This school is on fire

2014-11-03 13:00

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About 45 minutes into a strait-laced interview, Masibambane High School principal Rajan Naidoo breaks into a short but surprisingly spirited version of Alicia Keys’ Girl on Fire.

This musical interlude gives us a glimpse into how Naidoo and his team have turned the school in one of Cape Town’s poorest areas into one of the city’s best performers.

Masibambane High is flanked by shacks and RDP houses in Bloekombos, Kraaifontein. Its 1?629 pupils routinely give the Cape’s top private schools a run for their money in debating competitions and expos.

Among its 2014 matrics are two who have already been accepted to study medicine at Stellenbosch University.

The school also had two provincial top achievers in 2011. Asavela Rawe achieved seven distinctions (including 98% for higher grade maths) and his classmate, Mode Simbosini, got 98% for higher grade maths and two further distinctions. Both are now studying actuarial science at the University of Cape Town.

In Naidoo’s spacious but spartan office is a trophy declaring Masibambane High the winner of the recently held SA Institute of International Affairs Sasol Environmental Sustainability Project.

Tumelo Chere and Alpha Chihora beat finalists from Rhenish Girls’ High, St George’s Grammar School, Bishops College and Somerset College to clinch the trophy.

In 2001, Masibambane’s pupils studied in overcrowded prefab classrooms. Construction took a disruptive decade, and when Naidoo arrived at the school in 2003, it had a 39% matric pass rate.

A year later, 76% of Masibambane’s matrics passed. Naidoo said this was achieved partly by working with the late senior circuit manager Ntombi Dwane to flush out a corrupt school governing body.

That was just the start. Masibambane’s staff work tirelessly, often staying at school until 7pm or 8pm – whether it’s during exam time or just to run extracurricular activities.

Pupils are encouraged to form their own study groups and the school organises transport home for those who want to stay late. Many of Masibambane’s pupils don’t even have a desk at home, so they prefer to study at school. Classes run throughout the school holidays.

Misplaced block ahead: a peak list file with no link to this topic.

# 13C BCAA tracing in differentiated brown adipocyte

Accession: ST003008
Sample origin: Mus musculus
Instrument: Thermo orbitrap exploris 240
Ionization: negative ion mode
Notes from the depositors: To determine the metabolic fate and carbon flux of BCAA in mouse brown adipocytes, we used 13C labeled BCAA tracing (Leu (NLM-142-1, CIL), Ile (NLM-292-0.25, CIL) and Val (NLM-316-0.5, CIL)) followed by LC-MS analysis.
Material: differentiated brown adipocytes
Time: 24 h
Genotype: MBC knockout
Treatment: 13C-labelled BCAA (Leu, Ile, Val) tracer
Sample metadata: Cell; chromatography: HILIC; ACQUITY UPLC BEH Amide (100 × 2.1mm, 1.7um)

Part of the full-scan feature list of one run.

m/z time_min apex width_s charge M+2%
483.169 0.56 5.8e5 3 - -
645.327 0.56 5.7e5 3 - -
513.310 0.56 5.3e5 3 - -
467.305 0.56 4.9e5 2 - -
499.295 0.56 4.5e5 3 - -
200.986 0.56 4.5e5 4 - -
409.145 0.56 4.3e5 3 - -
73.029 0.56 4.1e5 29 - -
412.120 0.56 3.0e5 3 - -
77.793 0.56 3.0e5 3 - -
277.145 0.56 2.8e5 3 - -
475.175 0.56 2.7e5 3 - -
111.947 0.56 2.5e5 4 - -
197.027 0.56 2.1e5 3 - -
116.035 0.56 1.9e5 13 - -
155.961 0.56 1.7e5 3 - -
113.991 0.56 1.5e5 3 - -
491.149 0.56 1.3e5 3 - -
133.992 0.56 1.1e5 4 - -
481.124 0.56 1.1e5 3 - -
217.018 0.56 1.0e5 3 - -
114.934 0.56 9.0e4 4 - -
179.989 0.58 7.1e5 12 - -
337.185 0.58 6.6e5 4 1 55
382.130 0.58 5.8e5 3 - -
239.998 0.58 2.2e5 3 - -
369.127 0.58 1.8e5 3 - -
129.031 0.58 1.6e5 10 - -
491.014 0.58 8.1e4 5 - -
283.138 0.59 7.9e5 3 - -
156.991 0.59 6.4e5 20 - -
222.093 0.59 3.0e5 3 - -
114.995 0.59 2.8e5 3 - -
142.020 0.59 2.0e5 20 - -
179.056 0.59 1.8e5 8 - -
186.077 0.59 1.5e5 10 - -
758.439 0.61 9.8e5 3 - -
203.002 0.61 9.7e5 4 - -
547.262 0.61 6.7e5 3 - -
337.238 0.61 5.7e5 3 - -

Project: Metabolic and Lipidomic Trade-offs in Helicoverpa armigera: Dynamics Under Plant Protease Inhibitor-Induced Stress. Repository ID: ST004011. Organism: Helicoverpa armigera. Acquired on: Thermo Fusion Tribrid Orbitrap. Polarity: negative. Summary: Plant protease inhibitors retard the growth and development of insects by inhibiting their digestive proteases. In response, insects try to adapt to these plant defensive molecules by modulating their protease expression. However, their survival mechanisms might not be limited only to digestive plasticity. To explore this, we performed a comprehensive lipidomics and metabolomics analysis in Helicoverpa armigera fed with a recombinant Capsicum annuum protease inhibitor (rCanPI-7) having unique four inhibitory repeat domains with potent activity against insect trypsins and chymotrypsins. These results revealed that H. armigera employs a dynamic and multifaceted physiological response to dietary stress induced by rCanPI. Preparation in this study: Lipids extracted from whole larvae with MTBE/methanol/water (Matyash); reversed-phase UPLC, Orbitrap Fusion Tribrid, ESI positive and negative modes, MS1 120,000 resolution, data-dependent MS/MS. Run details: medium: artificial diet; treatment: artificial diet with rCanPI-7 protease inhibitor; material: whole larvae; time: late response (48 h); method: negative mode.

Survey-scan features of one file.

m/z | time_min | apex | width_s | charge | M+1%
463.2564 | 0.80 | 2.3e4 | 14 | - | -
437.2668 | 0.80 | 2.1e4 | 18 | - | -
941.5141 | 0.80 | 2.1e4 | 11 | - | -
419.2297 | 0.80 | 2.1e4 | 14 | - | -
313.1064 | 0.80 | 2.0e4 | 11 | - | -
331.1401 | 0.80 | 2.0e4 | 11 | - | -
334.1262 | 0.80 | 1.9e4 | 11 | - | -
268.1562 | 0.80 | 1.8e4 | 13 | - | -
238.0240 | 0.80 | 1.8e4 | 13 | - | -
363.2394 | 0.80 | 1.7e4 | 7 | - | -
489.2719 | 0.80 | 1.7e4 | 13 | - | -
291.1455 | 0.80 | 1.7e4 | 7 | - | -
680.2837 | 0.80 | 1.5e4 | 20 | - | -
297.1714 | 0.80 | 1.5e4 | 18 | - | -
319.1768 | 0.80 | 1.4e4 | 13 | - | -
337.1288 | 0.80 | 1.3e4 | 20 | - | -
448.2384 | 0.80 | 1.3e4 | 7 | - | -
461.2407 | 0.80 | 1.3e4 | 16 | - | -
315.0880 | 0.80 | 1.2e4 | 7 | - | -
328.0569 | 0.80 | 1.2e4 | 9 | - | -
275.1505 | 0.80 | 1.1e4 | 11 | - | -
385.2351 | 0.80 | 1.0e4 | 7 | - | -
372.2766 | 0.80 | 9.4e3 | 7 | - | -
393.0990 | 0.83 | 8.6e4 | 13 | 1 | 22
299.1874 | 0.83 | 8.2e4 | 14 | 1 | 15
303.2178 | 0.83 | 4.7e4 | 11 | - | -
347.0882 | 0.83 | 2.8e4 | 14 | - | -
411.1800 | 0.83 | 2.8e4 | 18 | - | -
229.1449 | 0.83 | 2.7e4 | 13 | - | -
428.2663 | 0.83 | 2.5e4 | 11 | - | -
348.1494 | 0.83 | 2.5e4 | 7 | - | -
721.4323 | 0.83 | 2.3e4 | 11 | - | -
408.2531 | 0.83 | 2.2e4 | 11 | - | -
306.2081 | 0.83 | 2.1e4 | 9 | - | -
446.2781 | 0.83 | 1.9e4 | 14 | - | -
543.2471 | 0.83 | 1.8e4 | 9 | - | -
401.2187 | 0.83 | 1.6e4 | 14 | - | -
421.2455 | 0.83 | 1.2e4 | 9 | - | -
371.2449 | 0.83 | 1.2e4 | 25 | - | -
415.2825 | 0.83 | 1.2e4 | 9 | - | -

Naidoo says he believes in differentiated teaching: getting pupils involved in every quiz, debate and internal school award he can find or invent means stronger students can excel and those who struggle can get all the attention they need to improve.

“A one-size-fits-all approach loses the stronger and the weaker pupils,” he says.

Aphiwe Hokolo is writing her matric exams at the moment. She came to Masibambane in Grade 11.

“This school changed the vision I had. [Before I came here] I was just another face in the classroom,” says Hokolo.

“I found Masi inspiring. Most teachers understand us as individuals. My marks improved, and I met people who are now like sisters to me.”

Tumelo Chere walked out of his Grade 12 geography exam positive he’d achieved a distinction, and he told City Press his teachers were “informative and supportive”.

“They go the extra mile and create a positive environment for learning to create a school able to overcome the obstacles of its environment.”

It’s clear that Masibambane’s pupils regard their school as a safe space.

“I have a strong belief that the environment has a massive impact on the subconscious,” says Naidoo.

“We strive to create an atmosphere in which pupils feel relaxed and involved in learning.”

That’s why, when he’s not working to keep the school’s matric pass rate at 90% and higher, Naidoo sings.

He performed a version of Keys’ hit at the school valedictory ceremony, with a small adjustment to the lyrics: instead of ‘girl’, he sang “This school is on fire.” – West Cape News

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